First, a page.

WILMINGTON –– Intensive care capacity at New Hanover Regional Medical Center is strained once again amid a Covid-19 surge that may be worse than the last one.
NHRMC is close to maxing out its ICU capacity but has declined to share specific numbers. ICUs across Novant Health’s entire system are at 97% capacity, a Novant spokesperson shared Tuesday. State data shows 72% of ICU beds in southeastern N.C. are occupied as of Tuesday; regular inpatient bed capacity is at 75%.
Conditions are rapidly evolving
The hospital has cut back on non-emergent procedures and is encouraging individuals who aren’t acutely ill to seek out urgent cares instead. Freed up space in operating recovery rooms is being used to accommodate intensive care patients –– a temporary move as the hospital waits for volume to decrease elsewhere.
Predictive analytics cited by hospital executives (provided by the system’s new owners in Novant Health) show the surge continuing for the next two to three weeks before plateauing.
Visitor restrictions will soon tighten up as exhausted staff feel firsthand the gravity of the delta variant’s strength, more contagious and intense than its original strain.
“It’s been absolutely devastating,” Sarah Silvers, an NHRMC ICU nurse said in a Monday recorded message the hospital shared with members of the press. “We’re all tired. We’re physically, mentally, and emotionally worn out.”
Patients are younger, healthier, and getting sicker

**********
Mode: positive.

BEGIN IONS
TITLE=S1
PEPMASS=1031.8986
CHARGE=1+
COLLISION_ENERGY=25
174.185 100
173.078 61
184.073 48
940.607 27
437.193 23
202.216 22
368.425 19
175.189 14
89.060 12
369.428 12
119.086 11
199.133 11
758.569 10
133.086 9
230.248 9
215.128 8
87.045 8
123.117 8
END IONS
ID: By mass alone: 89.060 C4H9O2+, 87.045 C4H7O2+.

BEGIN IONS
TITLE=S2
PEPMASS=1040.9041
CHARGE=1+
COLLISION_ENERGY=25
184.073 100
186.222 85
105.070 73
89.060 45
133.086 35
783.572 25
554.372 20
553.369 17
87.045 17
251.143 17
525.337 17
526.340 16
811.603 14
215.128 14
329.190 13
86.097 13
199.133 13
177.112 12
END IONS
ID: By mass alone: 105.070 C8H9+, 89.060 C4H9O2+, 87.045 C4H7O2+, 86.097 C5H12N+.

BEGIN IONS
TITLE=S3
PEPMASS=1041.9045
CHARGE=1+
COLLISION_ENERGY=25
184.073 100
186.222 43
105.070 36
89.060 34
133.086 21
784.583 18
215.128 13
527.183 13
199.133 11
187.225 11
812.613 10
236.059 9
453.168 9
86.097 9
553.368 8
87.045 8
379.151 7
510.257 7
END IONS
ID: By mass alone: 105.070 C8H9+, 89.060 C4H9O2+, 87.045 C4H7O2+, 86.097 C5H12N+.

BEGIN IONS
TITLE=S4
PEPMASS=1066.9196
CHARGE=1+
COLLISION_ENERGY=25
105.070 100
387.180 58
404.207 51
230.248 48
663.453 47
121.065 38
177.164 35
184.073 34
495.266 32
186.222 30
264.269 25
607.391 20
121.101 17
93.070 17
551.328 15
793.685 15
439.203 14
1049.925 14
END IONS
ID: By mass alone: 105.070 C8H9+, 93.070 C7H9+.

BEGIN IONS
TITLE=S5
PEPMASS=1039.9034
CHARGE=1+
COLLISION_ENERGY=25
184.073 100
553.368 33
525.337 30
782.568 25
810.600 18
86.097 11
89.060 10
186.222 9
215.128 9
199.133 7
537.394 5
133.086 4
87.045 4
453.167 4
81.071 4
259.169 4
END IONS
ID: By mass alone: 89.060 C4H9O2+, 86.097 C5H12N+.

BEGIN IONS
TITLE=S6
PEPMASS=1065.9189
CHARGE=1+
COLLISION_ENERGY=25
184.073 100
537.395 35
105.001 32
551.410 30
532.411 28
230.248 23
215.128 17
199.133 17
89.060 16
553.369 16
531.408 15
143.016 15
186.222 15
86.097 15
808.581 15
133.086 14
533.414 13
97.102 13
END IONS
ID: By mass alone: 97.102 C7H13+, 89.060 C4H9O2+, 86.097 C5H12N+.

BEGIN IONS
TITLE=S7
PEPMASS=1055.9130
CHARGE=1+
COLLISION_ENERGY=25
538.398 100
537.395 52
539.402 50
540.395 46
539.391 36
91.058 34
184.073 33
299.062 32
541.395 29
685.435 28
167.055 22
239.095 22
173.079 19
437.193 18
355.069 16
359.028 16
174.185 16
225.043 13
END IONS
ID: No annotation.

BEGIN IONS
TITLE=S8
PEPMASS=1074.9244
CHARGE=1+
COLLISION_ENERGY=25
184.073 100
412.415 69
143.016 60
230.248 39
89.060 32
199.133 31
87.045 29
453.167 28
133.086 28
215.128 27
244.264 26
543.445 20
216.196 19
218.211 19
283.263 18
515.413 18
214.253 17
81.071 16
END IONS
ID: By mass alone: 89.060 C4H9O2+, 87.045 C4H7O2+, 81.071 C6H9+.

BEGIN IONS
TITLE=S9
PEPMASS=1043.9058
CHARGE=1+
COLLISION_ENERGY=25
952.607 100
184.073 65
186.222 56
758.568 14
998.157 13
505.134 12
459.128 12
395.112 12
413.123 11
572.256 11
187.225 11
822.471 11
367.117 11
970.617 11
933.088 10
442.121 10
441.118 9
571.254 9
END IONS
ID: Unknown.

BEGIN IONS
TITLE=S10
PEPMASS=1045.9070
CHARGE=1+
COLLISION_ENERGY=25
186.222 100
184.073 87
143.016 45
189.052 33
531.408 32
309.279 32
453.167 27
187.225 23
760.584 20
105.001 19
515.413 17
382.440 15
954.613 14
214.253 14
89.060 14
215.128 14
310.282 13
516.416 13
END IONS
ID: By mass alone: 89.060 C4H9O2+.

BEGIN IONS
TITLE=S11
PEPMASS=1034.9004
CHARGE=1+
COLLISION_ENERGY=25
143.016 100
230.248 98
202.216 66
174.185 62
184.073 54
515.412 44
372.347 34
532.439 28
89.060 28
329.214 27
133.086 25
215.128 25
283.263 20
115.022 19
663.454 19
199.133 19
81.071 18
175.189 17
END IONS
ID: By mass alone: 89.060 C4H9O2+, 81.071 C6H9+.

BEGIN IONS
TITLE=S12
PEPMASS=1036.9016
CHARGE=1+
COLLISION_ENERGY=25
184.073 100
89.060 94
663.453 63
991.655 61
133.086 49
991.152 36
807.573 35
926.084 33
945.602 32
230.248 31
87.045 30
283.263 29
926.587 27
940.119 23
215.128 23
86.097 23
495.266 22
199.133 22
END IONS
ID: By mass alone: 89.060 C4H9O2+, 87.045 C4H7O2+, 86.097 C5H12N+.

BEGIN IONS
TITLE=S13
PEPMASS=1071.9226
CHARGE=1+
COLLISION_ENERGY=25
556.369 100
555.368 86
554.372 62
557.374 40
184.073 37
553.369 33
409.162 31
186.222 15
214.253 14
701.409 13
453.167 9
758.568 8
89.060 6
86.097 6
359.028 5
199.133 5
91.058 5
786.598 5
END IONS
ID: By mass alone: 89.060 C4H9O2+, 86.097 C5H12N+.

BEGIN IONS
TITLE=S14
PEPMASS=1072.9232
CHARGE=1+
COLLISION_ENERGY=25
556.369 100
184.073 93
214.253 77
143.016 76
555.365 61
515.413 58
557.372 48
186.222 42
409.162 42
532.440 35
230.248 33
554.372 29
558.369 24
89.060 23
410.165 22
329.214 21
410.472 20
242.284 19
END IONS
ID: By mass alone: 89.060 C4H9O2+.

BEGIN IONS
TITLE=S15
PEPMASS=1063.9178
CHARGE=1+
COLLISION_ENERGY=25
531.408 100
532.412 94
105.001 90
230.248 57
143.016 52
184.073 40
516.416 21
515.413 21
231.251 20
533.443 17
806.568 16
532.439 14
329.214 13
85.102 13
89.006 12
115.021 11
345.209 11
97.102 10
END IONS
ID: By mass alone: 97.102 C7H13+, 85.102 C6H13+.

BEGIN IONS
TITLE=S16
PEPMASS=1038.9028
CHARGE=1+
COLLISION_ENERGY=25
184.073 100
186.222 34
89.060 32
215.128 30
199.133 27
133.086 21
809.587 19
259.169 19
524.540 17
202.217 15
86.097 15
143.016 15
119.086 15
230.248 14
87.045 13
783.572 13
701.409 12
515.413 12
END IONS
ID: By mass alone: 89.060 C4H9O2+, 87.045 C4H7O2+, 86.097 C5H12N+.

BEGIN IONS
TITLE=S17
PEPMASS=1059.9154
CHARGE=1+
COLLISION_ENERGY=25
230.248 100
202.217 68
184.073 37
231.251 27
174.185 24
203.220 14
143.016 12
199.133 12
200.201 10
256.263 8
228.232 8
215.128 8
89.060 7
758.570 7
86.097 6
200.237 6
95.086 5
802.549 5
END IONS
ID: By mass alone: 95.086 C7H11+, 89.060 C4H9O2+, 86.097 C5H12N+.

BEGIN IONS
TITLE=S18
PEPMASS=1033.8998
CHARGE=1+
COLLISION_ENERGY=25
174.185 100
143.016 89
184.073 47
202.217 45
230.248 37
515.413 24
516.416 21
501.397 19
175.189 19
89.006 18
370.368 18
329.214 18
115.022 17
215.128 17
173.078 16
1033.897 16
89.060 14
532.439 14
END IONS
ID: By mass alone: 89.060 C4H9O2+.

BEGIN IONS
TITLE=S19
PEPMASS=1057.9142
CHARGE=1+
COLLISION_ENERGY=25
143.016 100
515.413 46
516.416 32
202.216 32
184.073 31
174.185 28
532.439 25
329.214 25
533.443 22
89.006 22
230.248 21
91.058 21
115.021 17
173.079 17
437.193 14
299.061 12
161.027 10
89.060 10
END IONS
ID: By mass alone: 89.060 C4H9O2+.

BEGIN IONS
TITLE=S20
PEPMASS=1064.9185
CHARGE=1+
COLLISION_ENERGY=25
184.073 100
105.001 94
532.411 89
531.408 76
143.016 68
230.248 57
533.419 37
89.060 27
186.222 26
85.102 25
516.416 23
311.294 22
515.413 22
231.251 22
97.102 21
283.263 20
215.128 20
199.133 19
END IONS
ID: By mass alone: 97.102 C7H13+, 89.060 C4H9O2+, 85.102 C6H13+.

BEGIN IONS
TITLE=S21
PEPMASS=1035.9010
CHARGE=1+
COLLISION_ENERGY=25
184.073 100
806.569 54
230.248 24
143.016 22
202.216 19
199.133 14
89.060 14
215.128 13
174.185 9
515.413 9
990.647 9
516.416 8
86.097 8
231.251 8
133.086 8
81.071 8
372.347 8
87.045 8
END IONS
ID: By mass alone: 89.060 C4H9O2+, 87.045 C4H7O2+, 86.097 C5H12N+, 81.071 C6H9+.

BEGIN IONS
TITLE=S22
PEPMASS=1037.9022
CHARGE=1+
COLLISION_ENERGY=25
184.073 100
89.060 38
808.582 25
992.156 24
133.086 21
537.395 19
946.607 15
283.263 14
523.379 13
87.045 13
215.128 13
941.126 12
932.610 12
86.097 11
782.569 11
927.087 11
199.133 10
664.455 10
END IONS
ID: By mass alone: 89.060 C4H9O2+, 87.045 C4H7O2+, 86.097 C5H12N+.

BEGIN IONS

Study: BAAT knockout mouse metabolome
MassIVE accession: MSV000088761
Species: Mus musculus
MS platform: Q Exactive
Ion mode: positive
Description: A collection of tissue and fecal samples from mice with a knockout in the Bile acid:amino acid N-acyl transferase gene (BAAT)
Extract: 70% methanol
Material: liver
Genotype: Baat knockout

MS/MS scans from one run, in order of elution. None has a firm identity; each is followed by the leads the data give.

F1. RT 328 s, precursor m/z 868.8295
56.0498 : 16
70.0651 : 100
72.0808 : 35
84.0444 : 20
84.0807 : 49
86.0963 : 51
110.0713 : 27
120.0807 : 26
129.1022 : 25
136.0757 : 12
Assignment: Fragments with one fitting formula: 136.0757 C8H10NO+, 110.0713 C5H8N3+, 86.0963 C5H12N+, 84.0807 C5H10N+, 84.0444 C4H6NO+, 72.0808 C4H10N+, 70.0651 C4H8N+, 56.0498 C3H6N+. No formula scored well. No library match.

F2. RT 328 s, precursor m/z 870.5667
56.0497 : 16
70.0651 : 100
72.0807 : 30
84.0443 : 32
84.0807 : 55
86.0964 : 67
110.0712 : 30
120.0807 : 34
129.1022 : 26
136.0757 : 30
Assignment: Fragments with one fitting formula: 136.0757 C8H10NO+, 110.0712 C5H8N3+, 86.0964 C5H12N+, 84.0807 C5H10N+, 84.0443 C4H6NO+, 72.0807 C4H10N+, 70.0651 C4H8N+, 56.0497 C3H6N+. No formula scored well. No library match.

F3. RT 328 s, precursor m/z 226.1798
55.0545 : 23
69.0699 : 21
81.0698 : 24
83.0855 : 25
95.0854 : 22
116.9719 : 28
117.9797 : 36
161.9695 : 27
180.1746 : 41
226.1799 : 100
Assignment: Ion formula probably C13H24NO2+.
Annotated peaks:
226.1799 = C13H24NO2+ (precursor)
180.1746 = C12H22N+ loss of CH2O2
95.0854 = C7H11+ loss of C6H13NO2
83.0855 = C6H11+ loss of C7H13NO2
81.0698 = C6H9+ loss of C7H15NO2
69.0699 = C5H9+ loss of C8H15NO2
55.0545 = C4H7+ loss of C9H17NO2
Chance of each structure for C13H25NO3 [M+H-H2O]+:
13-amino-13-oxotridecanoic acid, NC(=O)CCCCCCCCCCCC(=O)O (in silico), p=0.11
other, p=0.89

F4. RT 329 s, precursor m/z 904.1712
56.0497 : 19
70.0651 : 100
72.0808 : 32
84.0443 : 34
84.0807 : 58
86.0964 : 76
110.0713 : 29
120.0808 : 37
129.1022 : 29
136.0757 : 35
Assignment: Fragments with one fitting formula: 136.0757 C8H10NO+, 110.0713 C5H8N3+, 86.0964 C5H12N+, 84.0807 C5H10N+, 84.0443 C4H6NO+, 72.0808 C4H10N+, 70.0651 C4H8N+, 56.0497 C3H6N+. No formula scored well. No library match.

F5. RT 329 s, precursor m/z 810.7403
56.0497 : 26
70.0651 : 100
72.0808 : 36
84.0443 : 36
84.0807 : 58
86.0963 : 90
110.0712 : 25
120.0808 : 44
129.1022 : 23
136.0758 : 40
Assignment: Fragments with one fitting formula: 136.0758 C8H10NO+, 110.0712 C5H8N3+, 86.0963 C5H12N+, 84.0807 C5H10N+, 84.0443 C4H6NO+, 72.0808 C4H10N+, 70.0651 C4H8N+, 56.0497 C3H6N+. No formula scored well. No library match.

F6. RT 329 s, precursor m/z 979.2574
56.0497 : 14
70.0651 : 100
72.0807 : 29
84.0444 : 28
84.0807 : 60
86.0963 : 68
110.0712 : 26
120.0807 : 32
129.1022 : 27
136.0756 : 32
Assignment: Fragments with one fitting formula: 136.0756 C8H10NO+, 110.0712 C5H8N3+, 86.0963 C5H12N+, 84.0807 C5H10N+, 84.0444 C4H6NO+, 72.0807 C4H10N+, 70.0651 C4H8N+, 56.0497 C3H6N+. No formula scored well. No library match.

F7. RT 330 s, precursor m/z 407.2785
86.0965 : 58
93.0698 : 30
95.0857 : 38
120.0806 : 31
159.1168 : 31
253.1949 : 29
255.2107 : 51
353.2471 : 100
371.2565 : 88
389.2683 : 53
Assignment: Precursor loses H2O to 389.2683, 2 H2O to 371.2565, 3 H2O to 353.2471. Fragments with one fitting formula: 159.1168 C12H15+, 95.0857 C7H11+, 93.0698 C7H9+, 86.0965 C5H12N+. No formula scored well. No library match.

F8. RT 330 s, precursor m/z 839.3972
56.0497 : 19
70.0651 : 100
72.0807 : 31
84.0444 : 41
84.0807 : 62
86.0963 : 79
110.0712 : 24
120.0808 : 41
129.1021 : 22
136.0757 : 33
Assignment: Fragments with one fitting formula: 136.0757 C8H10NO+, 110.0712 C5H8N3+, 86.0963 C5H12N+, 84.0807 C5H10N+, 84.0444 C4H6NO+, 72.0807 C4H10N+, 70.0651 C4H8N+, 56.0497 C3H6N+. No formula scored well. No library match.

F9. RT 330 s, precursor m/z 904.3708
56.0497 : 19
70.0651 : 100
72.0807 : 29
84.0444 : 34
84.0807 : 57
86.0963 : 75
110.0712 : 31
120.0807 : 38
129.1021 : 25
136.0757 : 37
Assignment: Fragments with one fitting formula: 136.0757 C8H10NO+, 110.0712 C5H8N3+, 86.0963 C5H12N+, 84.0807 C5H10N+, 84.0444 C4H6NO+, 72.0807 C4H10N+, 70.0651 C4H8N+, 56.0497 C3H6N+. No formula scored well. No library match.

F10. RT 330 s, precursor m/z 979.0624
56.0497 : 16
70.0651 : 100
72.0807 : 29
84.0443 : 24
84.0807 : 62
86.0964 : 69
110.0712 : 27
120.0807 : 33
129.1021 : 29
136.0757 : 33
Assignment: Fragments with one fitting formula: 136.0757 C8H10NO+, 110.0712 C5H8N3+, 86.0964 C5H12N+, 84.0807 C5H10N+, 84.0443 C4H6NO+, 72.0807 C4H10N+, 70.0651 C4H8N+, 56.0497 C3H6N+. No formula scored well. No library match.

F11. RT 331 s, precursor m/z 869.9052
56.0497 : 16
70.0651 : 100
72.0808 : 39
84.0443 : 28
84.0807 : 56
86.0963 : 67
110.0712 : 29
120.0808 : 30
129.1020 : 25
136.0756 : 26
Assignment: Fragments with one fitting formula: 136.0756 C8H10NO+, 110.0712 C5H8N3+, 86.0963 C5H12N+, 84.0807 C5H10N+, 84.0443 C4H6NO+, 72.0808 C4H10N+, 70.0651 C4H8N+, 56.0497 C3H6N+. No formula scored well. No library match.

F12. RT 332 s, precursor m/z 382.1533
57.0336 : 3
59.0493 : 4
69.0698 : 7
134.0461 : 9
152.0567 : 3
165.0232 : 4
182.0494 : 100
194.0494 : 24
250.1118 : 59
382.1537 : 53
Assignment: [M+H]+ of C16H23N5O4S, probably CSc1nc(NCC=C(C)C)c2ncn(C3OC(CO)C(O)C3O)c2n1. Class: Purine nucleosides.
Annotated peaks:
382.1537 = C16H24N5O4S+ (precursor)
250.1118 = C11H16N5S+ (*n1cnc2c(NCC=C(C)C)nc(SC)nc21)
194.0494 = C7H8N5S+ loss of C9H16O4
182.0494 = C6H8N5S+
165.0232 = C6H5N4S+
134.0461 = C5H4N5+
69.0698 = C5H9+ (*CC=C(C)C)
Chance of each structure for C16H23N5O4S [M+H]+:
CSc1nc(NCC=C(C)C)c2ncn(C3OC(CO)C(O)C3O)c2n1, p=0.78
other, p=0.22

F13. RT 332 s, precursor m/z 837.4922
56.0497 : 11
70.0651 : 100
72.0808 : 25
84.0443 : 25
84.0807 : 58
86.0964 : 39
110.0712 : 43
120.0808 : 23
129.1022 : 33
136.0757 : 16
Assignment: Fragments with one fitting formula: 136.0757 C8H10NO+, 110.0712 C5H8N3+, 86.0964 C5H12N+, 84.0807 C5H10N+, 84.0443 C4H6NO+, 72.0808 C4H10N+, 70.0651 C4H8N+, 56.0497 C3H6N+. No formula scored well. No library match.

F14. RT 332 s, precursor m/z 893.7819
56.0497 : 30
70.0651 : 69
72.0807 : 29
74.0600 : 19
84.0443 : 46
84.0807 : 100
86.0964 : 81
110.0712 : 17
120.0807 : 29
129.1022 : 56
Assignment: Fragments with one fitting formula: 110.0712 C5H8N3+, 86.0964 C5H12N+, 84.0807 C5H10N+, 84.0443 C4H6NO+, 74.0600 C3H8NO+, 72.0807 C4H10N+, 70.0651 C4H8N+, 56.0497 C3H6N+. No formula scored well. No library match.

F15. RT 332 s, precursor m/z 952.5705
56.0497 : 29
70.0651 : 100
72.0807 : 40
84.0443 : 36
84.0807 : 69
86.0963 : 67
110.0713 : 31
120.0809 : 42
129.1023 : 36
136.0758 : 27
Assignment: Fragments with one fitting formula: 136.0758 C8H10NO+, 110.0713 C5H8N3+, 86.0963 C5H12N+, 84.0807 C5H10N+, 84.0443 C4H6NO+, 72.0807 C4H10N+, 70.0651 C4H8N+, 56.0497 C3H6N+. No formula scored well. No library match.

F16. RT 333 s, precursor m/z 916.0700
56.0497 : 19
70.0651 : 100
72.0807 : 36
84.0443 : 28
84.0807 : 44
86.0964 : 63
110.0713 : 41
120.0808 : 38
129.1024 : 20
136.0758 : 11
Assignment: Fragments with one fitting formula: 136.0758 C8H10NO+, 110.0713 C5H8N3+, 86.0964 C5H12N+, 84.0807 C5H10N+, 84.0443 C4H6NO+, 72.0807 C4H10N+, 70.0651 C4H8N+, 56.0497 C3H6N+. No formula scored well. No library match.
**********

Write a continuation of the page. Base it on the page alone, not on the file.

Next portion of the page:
Taking up about half of the hospital’s ICU resources, Covid-19 patients in this surge are younger and getting sicker sooner. The average Covid patient is in their 40s.
“We have sick patients within our ICUs and within our floors that have no comorbidities –– including our younger patients,” Dr. West Paul, senior vice president and chief clinical officer for the Novant Health coastal market, said in a joint media call Wednesday morning. “This is far over [the] peak that we saw in December, January. So this is almost a new animal.”
At least this time around, there’s enough personal protective equipment. “Two weeks ago, we were at 47 [Covid] patients and now we are over 100,” he said. In the southeast region, 144 people were hospitalized for Covid as of Tuesday, up from 93 earlier this month and 36 in mid-July. Those hospitalized within a 24-hour period jumped from five in mid-July to 29 Tuesday.
Just last week, the county’s health and human services director reported no cases among children. In a media update two days later, Paul acknowledged the hospital did have pediatric Covid patients. Wednesday, Paul specified NHRMC has “under 10 and over four” pediatric cases, but couldn’t go into specifics.
“We didn’t see that earlier on,” he said. “But we’re seeing that now, for whatever reason. We are beginning to see that part of the population be much more affected.”
Anticipating the first day of school, hospital administrators are ensuring it has enough pediatric ventilators and other equipment in the event cases among children continue to rise as they have elsewhere; in Louisiana, children had a 24% positivity rate earlier this month. “[W]e know this can still be transmitted quite easily throughout the school system,” he said.
One commonality among almost every Covid ICU patient as of late: they’re unvaccinated.
“I think the hardest thing is that many of the ICU admissions, the patients that we’re seeing, it could have been prevented,” Silvers said.
Standing next to Silvers in the video recording made available to the press, another NHRMC ICU nurse, Ashley Gillespie, shared a dire warning: “We are not the faces that you want to see. Once you see us, you are truly going to be fighting for your life.”